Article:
By now you’d have read our comprehensive Malaysian launch report of the all-new ninth-generation Honda Accord, as well as a test drive review of the new D-segment contender prior to today’s local reveal. Do check them out if you haven’t already.
Technical details and model specifications aside (all covered extensively in the launch report), there’s more to be known about Honda’s latest Toyota Camry-fighter. For a more in-depth look, Honda Malaysia arranged for us to meet and interview Masao Nakano, Assistant Large Project Leader of the new Honda Accord.
Here’s all you need to know about the new Accord, from the man who’s largely responsible for its overall development process. Read on and check out the full product presentation slides in the gallery below.
Why has the new Honda Accord been made smaller than before, when going larger is the trend that the rest of the industry is following?
The outgoing Accord was already the biggest Japanese D-segment sedan. While developing the new car, our customer surveys concluded that perhaps the old size was too big. General feedback suggested that the car was not swift enough, and lacked manoeuvrability.
Today, a car’s function has become more defined and specified. Exterior size is not everything anymore, and it has to meet the purpose of its usage. Just like the current Civic and CR-V (both are smaller than their predecessors), the new Accord follows Honda’s formula of “man maximum, machine minimum.” That’s to say that we offer maximum interior space, with the minimum exterior size.
Yet, the reduction is size is carried out without compromising interior space and comfort, both of which have been improved on, in fact.
How has Honda managed to deliver a roomier interior, despite it being encased in a smaller shell?
The seat structure is newly developed to improve interior space. Without jeopardising the quality and comfort of the seats, the thickness has been reduced to gain extra legroom. The seating posture plays a part in this too, as it has been moved back.
Our cars are designed and built for specific purposes, catering to specific needs of a wide demographic. We take serious considerations on the ergonomic comfort of customers from all over the world, to ensure that our cars are suited to all its target markets.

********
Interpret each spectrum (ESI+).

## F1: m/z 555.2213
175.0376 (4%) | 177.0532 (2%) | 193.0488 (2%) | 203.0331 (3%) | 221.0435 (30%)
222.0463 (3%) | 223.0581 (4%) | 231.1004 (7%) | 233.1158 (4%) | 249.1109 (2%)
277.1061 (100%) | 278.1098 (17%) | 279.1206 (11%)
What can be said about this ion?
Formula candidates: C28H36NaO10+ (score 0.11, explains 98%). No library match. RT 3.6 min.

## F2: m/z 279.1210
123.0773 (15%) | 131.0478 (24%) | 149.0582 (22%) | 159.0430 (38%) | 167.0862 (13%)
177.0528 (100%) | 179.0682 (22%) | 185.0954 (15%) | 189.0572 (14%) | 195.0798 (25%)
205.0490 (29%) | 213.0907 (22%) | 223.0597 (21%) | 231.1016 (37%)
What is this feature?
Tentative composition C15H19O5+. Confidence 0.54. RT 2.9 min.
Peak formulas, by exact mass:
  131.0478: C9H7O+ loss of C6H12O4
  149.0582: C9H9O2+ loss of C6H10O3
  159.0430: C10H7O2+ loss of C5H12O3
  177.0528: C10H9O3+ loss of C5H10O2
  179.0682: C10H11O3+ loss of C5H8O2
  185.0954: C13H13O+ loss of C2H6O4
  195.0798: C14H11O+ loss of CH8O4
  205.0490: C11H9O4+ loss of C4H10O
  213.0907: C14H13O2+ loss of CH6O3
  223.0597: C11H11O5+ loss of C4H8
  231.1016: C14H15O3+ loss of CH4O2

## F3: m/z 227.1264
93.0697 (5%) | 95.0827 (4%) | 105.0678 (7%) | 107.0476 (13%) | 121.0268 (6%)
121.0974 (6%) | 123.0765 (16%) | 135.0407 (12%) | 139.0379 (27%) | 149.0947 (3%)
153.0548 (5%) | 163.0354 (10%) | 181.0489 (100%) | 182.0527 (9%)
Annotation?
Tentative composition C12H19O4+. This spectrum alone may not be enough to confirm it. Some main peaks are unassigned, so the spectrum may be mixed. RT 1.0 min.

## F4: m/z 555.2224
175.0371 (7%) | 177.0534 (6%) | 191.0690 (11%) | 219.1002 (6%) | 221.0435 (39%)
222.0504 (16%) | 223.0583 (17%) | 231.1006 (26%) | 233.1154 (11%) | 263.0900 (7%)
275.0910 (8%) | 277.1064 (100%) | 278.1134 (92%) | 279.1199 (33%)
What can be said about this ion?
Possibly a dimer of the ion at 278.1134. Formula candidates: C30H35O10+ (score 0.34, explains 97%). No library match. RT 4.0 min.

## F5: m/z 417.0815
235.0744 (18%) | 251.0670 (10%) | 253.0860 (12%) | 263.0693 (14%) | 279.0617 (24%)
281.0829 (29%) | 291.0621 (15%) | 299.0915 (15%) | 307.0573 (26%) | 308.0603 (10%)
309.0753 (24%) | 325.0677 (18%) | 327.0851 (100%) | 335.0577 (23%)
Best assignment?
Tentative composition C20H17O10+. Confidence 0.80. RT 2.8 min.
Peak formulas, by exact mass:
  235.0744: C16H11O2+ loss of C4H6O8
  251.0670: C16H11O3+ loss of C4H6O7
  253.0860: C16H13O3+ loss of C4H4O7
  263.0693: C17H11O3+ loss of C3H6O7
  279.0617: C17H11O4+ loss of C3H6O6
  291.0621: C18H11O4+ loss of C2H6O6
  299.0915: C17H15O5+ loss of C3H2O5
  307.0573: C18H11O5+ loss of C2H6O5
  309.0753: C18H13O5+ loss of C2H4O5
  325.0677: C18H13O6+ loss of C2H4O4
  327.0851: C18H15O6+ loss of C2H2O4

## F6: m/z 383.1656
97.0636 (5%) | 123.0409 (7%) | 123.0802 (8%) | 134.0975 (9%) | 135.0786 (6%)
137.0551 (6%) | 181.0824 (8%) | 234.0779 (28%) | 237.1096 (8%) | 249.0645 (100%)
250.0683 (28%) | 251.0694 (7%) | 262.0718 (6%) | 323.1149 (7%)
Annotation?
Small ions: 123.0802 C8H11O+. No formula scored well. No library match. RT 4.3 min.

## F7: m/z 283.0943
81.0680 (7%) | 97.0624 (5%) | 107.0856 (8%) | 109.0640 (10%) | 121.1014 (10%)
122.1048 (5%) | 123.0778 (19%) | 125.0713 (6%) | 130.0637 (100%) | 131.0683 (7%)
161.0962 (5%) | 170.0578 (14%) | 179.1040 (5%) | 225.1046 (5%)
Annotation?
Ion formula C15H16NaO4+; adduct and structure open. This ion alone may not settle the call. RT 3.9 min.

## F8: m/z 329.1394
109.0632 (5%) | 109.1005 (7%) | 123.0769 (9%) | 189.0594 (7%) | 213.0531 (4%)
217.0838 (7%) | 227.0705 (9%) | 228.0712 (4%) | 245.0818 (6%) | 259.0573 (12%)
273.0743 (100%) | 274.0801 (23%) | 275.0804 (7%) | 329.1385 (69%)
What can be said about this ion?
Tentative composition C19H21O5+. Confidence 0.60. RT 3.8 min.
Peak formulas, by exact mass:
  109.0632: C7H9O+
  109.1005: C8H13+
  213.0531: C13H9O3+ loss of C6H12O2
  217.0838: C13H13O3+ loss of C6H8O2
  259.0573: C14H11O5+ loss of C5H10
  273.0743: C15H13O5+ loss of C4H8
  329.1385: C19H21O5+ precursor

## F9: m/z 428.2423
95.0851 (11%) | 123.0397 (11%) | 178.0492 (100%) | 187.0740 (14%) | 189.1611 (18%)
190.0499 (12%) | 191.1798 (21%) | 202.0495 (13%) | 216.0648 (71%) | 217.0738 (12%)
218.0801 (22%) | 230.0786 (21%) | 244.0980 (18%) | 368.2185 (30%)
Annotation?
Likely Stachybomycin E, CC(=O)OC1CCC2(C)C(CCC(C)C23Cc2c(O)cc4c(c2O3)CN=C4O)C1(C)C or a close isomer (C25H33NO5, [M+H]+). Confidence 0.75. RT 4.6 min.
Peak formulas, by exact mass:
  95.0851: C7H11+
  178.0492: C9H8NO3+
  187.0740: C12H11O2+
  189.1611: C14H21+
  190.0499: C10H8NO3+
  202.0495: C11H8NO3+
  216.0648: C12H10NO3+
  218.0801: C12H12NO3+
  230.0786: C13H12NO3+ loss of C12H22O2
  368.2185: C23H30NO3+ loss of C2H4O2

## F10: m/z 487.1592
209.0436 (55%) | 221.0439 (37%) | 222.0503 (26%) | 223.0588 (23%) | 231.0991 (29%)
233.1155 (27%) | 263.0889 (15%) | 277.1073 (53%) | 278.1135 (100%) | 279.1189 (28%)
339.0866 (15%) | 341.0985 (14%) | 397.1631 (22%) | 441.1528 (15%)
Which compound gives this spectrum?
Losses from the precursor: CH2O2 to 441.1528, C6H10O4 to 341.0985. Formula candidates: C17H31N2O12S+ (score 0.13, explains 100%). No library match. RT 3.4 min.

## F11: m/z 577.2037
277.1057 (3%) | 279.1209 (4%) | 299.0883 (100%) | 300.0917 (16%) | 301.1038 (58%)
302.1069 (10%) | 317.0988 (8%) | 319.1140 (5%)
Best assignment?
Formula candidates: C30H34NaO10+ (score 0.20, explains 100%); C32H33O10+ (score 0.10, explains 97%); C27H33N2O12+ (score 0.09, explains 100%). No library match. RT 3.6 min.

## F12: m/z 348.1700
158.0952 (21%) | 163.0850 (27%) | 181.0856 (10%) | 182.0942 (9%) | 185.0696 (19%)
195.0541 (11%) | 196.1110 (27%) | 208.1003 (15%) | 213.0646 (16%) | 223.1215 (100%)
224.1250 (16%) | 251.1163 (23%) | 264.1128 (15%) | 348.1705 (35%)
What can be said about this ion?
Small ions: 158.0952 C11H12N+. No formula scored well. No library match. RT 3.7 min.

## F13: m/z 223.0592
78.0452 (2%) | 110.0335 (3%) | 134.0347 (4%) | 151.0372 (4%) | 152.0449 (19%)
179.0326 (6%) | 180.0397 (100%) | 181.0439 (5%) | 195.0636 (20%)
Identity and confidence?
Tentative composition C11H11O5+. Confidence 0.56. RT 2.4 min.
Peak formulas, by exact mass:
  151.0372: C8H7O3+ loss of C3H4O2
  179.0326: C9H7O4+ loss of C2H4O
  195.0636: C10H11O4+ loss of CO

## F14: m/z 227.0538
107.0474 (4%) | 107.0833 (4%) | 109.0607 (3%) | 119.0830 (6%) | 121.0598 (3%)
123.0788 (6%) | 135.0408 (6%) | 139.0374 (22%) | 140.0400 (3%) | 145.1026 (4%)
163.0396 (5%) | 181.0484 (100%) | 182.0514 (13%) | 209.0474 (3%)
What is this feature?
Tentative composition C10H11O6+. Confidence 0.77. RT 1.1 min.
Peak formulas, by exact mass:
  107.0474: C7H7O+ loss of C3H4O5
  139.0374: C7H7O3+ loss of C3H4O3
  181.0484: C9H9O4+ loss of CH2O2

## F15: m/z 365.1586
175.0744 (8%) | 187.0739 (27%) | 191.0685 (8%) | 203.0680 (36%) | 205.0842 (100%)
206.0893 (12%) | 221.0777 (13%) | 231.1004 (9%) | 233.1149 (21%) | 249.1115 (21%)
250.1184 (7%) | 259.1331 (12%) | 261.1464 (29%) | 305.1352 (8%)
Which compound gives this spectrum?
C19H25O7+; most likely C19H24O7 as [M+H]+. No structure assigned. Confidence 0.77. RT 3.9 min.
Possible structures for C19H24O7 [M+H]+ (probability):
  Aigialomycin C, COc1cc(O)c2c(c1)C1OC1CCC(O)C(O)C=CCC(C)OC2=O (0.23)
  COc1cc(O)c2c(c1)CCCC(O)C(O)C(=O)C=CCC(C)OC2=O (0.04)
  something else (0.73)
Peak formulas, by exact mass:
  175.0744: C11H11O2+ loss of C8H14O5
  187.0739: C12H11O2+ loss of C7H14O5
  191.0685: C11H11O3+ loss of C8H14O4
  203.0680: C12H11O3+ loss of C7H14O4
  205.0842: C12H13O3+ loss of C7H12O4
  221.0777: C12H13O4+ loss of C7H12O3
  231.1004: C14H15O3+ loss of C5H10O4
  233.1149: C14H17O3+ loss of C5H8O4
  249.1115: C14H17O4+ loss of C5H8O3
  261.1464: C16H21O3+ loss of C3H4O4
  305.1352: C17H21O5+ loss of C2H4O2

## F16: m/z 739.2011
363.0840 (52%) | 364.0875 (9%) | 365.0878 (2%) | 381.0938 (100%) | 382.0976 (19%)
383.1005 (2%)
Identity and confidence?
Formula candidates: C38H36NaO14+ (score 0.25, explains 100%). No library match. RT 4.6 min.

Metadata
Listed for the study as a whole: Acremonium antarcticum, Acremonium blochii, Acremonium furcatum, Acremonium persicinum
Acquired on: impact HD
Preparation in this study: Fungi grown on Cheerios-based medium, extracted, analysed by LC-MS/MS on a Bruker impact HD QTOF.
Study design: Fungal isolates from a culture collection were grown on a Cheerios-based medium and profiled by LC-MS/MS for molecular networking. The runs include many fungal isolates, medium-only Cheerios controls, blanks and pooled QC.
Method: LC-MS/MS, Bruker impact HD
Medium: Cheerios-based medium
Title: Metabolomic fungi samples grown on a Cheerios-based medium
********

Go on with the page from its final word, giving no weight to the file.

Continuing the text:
The new Accord looks the same here as it does in the American markets. Why not have more styling differentiation like before?
For the Accord, it has always been almost the same everywhere (looks wise), except for slight changes, which are mostly done because of the need to adhere to regulations of different countries. The main structure is the same, and the practice continues still.
It has to be said that the new model looks very similar to the outgoing one. Some might even mistake it as a facelift, and not an all-new model. It also appears to be styled as more of a comfort-biased executive sedan rather than a sporty one, which Hondas have traditionally been known for. Any comments on this?
We launched the previous-generation Accord in the US and subsequently introduced it to Malaysia. Based on our American and Malaysian customers’ feedback, the Accord is used primarily as a means of transport, and not necessarily as a sporty vehicle.
Their main concerns were luxury, quality and comfort. As such, the new model adds luxury features to the Malaysian market. But, as with our stance regarding the move towards a smaller exterior, we have managed to incorporate these additions without compromising the car’s sporty nature here and in the Asian market.
On to the engine. The Earth Dreams Technology 2.4 litre mill is not the new direct-injected motor with Idle Stop we’ve seen in Japan last year, which has since then been launched in the US. The transmission we get here is also an older five-speed automatic instead of the EDT CVT gearbox. Why is that?
The 2.4 litre Earth Dreams Technology engine is brand new, designed under our EDT umbrella. The main focus of this new engine is to provide improved fuel efficiency, and yet offer a fun-to-drive experience, while at the same time being friendly to the environment.